Big Bang keeps on growing

Niche: From the sale of 1,000 ear warmers, the founders of Canton-based Big Bang Products have built a $40 million business by reinventing everyday products and selling them.

July 08, 2002|By Andrea K. Walker | Andrea K. Walker,SUN STAFF

While most of their classmates at the Wharton School were preparing for careers with investment firms, Brian Le Gette and Ron Wilson were peddling ear warmers on campus.

Other students laughed at first, but when the pair sold 1,000 warmers in two years, their MBA classmates at the University of Pennsylvania's renowned business school began clamoring to get in on the venture.

Eighteen students invested a combined $100,000 initially, and 17 other students, family members and friends joined a year later, bringing the investment to $2 million. Today, they all own a share of Big Bang Products, a company based in Baltimore's Canton neighborhood that is expected to garner $40 million in revenue this year. The investors estimate that their original investments have grown 10-fold in some cases.

The company, which has been profitable since 1999, expects profit margins to grow in the double digits this year.

"They perform very well and consistently on a seasonal type of product," said Ron Palcko, a buyer for fitness, sporting goods and Nascar at QVC, a television shopping network that sells Big Bang merchandise. "They bring new technology that can't be found elsewhere."

As the rest of the retail industry fights for customers, the demand for Big Bang products continues to grow. The company has created a niche by reinventing everyday products, such as beach towels and sunglasses, to make them more functional and hip.

"People sometimes look at us and say that we make gadgets," Le Gette said. "Nothing that we do is gadgety. We try to reinvent the wheel on products that are already out there."

Le Gette and Wilson took the classic earmuff with the fluffy ears and the plastic band across the top of the head, and created a sleeker version. The fleece warmer wraps around the back of the head and is designed so that it doesn't mess up the hair or look bulky under hats.

Using engineering skills they learned in undergraduate school, the men invented temperature-regulating insulation for their creation that keeps the ears warmer than do traditional earmuffs. Three Supreme Court justices wore the muffs at George W. Bush's presidential inauguration.

But Le Gette, 36, and Wilson, 33, said success didn't come easily. It took several years of operating on slim budgets - once nearly going broke - to steer the company to where it is today.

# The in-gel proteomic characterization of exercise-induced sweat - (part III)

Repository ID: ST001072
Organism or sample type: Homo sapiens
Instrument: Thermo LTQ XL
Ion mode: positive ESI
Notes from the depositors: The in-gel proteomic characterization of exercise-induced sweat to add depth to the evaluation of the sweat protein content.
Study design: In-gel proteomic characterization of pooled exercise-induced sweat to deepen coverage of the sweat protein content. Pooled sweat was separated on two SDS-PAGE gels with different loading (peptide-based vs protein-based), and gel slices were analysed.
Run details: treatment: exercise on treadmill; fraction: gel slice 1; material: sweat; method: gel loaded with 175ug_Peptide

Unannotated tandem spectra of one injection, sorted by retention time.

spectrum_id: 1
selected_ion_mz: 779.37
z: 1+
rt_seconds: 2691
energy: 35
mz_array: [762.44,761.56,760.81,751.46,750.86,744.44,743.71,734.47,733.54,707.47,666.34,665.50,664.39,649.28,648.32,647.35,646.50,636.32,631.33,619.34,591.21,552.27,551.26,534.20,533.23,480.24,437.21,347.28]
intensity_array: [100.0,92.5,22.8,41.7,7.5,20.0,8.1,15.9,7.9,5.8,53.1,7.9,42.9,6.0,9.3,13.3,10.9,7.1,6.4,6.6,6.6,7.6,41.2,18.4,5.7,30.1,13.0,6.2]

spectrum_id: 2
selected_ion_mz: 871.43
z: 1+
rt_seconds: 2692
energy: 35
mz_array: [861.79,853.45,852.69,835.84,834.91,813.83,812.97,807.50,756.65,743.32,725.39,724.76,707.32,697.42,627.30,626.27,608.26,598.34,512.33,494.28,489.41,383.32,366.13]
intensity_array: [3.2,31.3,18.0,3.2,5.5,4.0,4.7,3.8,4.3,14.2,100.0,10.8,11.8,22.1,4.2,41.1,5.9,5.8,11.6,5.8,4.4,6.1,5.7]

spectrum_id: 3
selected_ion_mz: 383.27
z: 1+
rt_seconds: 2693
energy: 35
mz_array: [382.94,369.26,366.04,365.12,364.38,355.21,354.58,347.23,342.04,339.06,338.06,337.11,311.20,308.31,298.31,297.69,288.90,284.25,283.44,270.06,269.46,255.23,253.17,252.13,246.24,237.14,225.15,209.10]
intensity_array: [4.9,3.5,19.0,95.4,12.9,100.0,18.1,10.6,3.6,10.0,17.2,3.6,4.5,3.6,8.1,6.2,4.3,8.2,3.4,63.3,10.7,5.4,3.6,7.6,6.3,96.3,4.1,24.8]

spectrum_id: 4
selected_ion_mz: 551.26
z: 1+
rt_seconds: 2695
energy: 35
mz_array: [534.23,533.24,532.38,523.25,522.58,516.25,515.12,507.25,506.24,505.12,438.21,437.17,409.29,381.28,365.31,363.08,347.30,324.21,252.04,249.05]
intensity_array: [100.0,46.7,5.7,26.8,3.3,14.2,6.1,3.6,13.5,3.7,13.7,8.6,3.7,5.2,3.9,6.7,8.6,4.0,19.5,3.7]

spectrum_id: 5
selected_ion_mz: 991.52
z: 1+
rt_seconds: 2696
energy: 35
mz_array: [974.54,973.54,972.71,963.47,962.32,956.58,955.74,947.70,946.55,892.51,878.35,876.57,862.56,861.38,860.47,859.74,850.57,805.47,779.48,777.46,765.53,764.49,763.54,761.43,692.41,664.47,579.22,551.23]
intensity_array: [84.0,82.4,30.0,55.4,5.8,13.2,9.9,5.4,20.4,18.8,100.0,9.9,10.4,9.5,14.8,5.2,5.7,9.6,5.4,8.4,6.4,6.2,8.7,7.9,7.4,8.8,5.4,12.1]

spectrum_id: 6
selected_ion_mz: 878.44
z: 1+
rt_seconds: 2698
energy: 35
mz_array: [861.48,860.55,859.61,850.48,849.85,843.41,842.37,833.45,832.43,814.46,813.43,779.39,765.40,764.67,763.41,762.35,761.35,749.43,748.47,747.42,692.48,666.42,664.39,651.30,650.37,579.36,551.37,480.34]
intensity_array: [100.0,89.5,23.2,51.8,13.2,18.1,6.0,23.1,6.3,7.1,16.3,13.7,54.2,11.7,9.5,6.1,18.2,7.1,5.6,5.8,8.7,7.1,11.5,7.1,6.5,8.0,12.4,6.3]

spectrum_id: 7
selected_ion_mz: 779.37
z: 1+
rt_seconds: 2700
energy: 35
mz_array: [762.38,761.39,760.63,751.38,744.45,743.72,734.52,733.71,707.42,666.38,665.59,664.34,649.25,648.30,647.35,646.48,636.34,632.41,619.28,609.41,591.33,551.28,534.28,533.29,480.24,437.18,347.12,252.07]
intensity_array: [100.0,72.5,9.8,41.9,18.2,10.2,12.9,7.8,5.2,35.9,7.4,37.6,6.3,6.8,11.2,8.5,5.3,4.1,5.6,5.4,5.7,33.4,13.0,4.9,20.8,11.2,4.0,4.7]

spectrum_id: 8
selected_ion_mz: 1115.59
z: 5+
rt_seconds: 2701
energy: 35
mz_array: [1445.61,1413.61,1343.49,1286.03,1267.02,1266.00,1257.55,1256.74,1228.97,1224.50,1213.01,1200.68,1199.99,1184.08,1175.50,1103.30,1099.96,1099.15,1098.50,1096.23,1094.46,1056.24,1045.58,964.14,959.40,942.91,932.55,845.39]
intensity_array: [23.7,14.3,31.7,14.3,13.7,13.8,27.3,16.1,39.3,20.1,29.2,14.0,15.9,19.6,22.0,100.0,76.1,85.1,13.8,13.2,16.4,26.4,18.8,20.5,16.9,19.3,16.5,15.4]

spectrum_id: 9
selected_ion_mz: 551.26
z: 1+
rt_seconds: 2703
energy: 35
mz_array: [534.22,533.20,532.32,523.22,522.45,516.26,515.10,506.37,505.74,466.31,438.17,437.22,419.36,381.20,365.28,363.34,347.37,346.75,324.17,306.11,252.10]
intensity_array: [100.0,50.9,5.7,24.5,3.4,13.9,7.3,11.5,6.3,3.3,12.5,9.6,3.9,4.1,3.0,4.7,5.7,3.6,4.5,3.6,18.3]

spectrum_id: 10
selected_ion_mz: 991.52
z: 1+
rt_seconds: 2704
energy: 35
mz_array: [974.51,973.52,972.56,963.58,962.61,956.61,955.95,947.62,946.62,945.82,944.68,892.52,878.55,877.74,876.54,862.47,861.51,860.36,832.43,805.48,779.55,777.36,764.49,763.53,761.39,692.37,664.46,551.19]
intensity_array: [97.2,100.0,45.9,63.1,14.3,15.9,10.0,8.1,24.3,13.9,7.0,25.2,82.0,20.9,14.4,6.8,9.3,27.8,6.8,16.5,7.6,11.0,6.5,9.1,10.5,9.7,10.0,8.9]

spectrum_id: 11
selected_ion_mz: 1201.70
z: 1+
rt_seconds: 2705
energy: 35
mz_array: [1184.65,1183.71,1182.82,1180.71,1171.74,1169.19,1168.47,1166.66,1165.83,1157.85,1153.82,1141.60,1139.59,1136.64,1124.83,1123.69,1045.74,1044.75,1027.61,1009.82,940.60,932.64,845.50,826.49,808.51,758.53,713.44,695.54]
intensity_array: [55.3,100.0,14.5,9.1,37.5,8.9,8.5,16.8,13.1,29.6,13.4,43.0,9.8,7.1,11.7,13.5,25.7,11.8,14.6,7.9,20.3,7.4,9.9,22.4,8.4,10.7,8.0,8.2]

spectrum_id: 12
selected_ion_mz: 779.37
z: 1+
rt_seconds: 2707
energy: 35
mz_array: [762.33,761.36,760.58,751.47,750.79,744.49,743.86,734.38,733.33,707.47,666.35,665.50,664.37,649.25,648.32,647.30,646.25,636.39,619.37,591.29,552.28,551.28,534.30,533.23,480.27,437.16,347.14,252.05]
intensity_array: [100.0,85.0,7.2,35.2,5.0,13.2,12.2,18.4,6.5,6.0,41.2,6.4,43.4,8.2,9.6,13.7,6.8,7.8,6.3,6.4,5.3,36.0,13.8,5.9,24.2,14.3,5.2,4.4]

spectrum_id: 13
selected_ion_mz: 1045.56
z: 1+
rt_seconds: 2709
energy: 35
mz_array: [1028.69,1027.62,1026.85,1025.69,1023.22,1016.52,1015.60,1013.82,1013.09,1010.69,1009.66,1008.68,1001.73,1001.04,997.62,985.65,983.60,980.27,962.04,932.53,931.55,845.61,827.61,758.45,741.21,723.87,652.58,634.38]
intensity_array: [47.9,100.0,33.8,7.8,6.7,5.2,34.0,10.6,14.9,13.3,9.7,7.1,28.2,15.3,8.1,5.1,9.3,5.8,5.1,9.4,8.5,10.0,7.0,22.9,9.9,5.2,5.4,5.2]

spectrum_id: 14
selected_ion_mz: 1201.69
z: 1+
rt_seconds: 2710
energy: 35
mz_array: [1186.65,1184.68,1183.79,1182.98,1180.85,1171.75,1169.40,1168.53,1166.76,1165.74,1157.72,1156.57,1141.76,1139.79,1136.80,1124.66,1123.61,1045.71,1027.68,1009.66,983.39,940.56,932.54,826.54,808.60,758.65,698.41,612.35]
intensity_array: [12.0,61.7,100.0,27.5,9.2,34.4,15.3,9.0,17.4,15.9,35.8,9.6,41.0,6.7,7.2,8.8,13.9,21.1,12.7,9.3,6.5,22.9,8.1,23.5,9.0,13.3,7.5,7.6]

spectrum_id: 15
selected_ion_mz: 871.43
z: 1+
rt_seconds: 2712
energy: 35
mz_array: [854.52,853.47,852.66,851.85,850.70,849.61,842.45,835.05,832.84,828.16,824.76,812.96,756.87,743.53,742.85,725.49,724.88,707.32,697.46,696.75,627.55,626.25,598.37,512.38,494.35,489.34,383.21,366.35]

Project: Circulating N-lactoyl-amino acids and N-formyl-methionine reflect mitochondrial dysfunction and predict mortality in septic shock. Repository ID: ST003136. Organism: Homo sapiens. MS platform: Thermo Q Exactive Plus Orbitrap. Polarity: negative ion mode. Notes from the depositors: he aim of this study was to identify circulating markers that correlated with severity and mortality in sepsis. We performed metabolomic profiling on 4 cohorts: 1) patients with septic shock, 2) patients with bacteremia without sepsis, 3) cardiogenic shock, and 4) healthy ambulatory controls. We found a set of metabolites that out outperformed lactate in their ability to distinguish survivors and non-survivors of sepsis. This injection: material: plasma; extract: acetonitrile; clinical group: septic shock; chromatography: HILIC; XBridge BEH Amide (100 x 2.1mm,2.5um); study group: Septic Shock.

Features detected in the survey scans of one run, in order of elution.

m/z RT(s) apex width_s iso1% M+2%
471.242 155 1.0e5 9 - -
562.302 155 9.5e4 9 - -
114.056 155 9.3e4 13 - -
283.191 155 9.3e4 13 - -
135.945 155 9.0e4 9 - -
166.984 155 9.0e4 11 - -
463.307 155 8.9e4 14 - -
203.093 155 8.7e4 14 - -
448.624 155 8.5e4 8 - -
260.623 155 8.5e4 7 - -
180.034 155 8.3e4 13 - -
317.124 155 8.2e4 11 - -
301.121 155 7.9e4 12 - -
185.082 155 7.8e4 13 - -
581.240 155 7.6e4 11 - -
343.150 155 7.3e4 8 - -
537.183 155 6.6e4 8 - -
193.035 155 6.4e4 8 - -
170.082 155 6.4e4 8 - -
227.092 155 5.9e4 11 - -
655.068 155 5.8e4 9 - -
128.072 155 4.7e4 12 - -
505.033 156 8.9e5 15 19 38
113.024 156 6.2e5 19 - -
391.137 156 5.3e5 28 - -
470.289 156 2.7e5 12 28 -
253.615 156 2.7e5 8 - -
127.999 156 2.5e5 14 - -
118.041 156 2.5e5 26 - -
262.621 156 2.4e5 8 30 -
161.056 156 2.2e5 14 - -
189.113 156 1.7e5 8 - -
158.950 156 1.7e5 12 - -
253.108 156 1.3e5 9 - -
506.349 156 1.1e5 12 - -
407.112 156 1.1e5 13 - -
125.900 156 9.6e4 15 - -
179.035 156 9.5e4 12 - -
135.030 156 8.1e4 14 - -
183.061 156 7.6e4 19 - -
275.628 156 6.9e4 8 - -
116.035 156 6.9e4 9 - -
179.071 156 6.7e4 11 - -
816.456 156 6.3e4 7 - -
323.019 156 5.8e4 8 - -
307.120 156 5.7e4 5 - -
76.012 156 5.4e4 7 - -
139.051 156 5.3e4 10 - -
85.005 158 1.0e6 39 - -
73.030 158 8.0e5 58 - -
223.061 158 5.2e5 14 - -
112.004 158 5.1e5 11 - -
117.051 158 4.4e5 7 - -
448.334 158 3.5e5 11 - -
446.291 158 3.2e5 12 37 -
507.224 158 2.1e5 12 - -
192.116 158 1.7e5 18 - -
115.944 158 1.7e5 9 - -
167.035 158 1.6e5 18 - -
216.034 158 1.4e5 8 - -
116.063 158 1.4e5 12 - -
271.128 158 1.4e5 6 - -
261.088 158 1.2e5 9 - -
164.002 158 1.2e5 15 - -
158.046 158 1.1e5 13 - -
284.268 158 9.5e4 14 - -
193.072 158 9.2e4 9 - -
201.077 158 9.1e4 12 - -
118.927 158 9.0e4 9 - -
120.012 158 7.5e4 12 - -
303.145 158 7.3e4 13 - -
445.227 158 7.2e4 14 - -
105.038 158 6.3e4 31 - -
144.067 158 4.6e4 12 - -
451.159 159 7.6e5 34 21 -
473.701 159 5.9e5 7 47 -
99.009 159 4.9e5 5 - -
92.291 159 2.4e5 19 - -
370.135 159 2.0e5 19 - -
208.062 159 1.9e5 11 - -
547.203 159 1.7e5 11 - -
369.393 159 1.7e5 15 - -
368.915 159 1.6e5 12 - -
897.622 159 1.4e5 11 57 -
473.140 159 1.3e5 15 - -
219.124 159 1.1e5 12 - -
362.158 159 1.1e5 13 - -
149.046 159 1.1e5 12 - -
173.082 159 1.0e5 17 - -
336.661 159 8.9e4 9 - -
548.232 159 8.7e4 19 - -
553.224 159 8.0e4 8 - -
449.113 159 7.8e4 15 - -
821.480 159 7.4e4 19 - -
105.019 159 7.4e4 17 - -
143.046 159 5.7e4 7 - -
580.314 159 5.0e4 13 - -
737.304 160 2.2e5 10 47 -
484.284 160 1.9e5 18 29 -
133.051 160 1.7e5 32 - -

It was in 1993 during talks over beer at the campus bar that Le Gette and Wilson began to discuss starting a business.

They sifted through many ideas, including selling cheese steaks in China, before settling on ear warmers, an idea Wilson had come up with several years before while walking through 2 feet of snow as an undergraduate at Virginia Polytechnic University. "The last thing you want is to not look cool on campus," Wilson said.

They took out cash advances on their credit cards to work on the initial prototype of the ear warmer. During the next two years, the men worked endless hours from a house they shared with four other people, updating and redesigning their creation before they began selling it from makeshift stands on campus.

By 1995, Le Gette and Wilson were ready to begin implementing the lessons they had learned in their entrepreneurial classes. They approached classmates, some of whom scraped up money to invest in the ear warmers. Big Bang Products was born.

Todd Rogers had student loans to pay but invested $3,000 in the venture.

"I thought it was a great investment because I knew these guys well," said Rogers, now a managing director for National City Bank in Cleveland. "I also really liked the prototype and their business plan. I had faith that they would do everything they could to make it successful."

With limited money for advertising, Le Gette and Wilson worked out a contract to sell their products on the QVC television shopping network.

During the debut, nobody called in for the first four minutes. But in the next 8 1/2 minutes, the company sold out the initial production run of 5,000 ear warmers.

The company began expanding its product line after the second set of investors joined, but struggled to make steady profit.

After graduating in 1995, Le Gette and Wilson moved Big Bang to Chicago, where they operated from the basement of their apartment.

They moved their offices to Baltimore in 1998 so Le Gette could be closer to his family, which is from the area. That same year the company was on the brink of failure. The company's plan focused mostly on product development and little on sales and marketing.

The products were sold on television and through catalogs. Sales were down, and Big Bang had only $1,000 in the bank. Le Gette and Wilson scrambled to turn things around. They begged their investors for more money. They hired sales and marketing people who could brand their product.

And, in what was probably the biggest change of all, they began a campaign to sell their products in department stores.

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